Showdown with FDA over pistol for seniorsCould a pistol qualify as a medical device? That’s what Matthew Carmel, inventor of the Palm Pistol, believes.
He is considering appealing a decision by the Food and Drug Administration, which found that his weapon—designed specifically for seniors and disabled people to use in self-defense—does not have a medical function. That finding eliminates the possibility for those over 65 to receive reimbursement from Medicare for purchasing the gun.
Well, surprise, surprise. Can you imagine the government paying for the use of firearms among the elderly? As if long-term care facilities don’t have enough headaches. (I can just picture administrators patting down new admissions for this contraband …)
I have to agree with the government on this call. Still, it appears the FDA didn’t handle the case in the most professional manner. While the FDA never approved the device, it allowed the manufacturer to register and list the product in the FDA’s electronic database on Dec. 2. Then, when it determined the product was not a medical device, it canceled the registration.
A spokeswoman from the FDA reportedly said that Carmel got some bad advice from an agency representative.
“Who is suffering?” Carmel asked, referring to the registration cancellation. “The seniors and the disabled.”
Carmel, an instructor with the National Rifle Association, said that he created the gun after seeing how difficult it was for older people and those with disabilities to handle traditional firearms. Unlike a typical weapon, the Palm Pistol uses the thumb for firing instead of the index finger. Use of the thumb mitigates “lateral muzzle drift,” which is one of the factors of inaccurate fire, according to Carmel’s Web site www.palmpistol.com.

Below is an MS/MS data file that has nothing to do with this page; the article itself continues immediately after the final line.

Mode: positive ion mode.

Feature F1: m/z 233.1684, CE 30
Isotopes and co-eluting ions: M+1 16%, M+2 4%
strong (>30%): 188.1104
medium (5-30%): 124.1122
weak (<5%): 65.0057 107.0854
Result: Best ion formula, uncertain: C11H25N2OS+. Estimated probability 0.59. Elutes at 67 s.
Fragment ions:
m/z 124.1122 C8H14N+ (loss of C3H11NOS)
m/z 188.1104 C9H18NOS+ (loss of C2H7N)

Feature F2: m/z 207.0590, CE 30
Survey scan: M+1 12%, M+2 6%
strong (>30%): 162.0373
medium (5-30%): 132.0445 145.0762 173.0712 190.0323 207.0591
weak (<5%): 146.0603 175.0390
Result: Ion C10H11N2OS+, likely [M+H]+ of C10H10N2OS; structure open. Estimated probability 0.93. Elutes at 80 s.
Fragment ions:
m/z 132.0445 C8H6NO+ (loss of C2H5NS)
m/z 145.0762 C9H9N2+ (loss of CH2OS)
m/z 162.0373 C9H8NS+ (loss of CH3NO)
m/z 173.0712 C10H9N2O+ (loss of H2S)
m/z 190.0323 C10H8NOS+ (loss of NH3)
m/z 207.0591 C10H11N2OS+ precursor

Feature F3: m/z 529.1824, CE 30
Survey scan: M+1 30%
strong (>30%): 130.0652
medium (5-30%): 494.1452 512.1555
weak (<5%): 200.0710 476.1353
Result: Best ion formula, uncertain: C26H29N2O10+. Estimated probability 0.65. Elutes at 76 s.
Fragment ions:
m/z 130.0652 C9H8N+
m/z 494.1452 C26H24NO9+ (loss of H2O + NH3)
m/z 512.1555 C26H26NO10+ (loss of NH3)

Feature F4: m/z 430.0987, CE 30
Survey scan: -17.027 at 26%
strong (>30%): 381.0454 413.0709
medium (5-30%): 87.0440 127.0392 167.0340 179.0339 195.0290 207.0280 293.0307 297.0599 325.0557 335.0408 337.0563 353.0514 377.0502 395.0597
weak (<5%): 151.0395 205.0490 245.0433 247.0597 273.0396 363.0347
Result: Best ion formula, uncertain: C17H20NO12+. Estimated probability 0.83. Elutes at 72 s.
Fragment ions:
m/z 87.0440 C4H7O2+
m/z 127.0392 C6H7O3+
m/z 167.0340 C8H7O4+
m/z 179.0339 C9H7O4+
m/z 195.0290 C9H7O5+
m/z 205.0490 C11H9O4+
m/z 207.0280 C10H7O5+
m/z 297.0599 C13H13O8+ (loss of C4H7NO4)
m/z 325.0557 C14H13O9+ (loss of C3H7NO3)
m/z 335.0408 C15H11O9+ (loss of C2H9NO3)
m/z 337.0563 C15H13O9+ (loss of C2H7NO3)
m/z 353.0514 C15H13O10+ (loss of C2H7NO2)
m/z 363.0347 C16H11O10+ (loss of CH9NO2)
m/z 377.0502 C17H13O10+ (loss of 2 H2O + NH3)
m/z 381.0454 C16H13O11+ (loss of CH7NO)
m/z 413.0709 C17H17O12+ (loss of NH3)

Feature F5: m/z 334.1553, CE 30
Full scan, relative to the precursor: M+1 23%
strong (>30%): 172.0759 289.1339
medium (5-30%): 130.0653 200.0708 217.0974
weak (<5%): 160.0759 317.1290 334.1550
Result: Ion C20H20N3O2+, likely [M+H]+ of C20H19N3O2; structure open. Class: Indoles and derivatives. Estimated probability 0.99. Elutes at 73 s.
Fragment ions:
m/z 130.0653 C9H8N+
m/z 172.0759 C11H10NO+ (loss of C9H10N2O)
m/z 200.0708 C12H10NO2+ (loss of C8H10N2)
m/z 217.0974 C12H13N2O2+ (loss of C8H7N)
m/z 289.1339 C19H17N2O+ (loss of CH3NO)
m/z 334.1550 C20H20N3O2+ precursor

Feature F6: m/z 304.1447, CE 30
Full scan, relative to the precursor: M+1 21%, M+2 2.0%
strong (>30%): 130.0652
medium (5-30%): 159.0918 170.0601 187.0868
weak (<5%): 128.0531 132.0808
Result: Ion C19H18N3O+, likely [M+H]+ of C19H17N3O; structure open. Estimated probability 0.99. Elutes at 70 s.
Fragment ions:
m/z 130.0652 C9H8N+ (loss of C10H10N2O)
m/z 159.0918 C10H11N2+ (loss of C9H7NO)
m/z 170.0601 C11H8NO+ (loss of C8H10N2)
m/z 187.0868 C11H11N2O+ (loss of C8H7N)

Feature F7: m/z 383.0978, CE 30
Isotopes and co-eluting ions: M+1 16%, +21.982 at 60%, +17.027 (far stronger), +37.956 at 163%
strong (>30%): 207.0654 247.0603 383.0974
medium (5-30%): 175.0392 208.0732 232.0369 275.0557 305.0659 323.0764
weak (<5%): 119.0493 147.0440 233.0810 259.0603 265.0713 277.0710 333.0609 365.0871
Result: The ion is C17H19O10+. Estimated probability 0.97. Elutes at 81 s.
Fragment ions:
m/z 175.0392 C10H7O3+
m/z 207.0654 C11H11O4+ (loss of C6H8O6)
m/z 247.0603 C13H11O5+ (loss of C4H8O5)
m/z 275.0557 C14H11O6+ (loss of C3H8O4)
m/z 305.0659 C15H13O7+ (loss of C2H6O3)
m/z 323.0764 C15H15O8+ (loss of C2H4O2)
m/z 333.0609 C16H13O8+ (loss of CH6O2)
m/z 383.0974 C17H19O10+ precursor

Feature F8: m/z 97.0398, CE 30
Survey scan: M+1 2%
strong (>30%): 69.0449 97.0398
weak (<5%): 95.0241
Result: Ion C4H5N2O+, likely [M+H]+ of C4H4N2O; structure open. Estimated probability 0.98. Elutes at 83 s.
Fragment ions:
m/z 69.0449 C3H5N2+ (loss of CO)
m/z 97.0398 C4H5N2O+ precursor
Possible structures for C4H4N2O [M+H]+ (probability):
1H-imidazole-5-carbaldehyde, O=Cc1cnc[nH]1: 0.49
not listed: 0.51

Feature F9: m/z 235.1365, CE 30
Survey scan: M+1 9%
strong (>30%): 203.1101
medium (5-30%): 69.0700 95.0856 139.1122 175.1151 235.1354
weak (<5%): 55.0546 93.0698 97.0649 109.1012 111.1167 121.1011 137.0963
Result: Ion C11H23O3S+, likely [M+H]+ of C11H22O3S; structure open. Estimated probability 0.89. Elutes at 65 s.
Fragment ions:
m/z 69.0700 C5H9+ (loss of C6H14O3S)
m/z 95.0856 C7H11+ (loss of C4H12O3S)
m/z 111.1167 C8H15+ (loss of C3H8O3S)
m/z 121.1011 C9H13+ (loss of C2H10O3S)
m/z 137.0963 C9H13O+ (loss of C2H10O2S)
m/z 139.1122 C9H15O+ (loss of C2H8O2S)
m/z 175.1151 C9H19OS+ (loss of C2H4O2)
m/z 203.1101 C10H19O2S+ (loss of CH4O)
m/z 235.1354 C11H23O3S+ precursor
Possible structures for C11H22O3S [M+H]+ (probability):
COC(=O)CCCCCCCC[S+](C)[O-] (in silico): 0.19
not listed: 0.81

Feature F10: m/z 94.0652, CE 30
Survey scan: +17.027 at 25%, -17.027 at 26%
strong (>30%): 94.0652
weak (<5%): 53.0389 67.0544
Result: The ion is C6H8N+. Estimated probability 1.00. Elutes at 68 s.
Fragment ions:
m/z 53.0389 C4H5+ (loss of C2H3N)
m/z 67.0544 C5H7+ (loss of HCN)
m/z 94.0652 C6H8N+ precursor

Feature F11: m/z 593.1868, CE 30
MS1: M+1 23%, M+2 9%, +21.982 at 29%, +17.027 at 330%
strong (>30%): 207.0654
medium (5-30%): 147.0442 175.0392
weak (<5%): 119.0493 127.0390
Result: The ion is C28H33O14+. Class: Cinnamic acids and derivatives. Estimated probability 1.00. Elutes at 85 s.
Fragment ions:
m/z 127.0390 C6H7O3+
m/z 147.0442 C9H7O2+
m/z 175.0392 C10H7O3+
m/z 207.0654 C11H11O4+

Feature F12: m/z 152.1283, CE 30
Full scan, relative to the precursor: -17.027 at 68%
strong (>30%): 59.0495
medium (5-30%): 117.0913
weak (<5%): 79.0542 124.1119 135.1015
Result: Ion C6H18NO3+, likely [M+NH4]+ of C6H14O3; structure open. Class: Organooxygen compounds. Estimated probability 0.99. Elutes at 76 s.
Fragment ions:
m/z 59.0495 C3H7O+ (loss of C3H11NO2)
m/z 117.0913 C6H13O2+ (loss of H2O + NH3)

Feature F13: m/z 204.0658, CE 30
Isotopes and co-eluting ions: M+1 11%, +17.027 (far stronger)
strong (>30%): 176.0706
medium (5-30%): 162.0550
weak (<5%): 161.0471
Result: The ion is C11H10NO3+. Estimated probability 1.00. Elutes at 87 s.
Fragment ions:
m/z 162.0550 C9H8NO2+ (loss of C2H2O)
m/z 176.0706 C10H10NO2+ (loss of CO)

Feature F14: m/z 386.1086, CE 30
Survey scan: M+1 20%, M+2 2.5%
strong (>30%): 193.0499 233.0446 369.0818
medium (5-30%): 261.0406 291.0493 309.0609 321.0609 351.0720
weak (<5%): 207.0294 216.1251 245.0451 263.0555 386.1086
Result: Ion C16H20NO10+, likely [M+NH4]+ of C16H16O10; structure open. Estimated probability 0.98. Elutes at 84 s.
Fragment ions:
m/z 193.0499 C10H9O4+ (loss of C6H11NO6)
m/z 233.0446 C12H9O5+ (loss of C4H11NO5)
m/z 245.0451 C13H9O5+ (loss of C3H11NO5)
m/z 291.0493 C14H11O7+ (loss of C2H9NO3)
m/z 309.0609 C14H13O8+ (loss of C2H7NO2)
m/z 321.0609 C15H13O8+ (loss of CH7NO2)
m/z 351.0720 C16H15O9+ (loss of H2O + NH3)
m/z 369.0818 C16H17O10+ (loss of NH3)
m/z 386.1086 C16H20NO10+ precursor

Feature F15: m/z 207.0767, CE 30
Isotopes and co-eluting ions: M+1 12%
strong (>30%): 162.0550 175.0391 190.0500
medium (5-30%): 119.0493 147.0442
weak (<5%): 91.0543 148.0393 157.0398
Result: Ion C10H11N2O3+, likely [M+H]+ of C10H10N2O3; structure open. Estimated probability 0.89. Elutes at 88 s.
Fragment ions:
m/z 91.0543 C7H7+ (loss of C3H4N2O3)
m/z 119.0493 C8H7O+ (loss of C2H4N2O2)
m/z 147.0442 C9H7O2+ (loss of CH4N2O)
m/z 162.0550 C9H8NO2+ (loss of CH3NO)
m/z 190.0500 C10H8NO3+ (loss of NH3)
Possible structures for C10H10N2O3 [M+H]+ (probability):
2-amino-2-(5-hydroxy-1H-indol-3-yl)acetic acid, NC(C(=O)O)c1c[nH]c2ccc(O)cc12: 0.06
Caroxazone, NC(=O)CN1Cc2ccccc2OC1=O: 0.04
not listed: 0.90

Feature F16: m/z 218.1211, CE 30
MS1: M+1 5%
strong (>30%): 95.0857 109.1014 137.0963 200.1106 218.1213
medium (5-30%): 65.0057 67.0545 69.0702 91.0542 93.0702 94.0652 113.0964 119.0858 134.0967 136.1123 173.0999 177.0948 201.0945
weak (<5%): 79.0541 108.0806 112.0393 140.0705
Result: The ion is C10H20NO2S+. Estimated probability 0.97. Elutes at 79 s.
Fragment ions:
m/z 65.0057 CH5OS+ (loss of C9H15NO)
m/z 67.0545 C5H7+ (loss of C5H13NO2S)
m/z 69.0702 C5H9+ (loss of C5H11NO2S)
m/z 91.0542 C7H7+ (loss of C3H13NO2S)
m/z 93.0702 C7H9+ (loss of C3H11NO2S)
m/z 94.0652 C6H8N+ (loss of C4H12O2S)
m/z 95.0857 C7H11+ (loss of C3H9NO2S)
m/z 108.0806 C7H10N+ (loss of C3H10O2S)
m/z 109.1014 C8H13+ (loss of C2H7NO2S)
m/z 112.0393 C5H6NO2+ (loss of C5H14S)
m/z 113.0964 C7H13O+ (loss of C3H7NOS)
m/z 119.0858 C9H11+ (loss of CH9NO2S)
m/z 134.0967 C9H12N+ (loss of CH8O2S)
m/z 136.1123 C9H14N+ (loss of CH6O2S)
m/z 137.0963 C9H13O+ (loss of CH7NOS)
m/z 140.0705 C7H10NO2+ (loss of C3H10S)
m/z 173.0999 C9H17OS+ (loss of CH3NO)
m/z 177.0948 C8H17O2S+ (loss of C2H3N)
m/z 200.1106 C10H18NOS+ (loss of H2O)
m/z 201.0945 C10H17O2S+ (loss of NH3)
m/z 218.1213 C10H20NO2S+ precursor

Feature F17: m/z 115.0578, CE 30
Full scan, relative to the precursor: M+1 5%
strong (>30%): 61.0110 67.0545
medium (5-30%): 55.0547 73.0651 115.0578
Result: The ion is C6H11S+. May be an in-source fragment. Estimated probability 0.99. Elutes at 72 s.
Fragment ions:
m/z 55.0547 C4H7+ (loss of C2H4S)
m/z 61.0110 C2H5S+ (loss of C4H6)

While the gun is not in production yet, it has been classified as a standard “pistol,” according to the Bureau of Alcohol, Tobacco, Firearms and Explosives, Carmel said. It likely will be chambered for the .38 special/ .357 magnum cartridge. Carmel is unaware of any other type of firearm that is geared to seniors, disabled people and those with limited manual dexterity.
Carmel believes that the elderly and disabled, who are more vulnerable to attacks than other populations, are entitled to such a tool to defend themselves. And they should be covered for it, he says. "Medical indications” for use of the weapon include: arthritis; peripheral neuropathy caused by chemotherapy, infection, traumatic injury or diabetes; multiple sclerosis; carpal tunnel syndrome; and side effects of certain medications, the Web site says.
It might be possible to convince me that the gun would be a plausible candidate for Medicare coverage, except for one minor point: It can kill people. And that does not sound like it works to further the health of older Americans to me.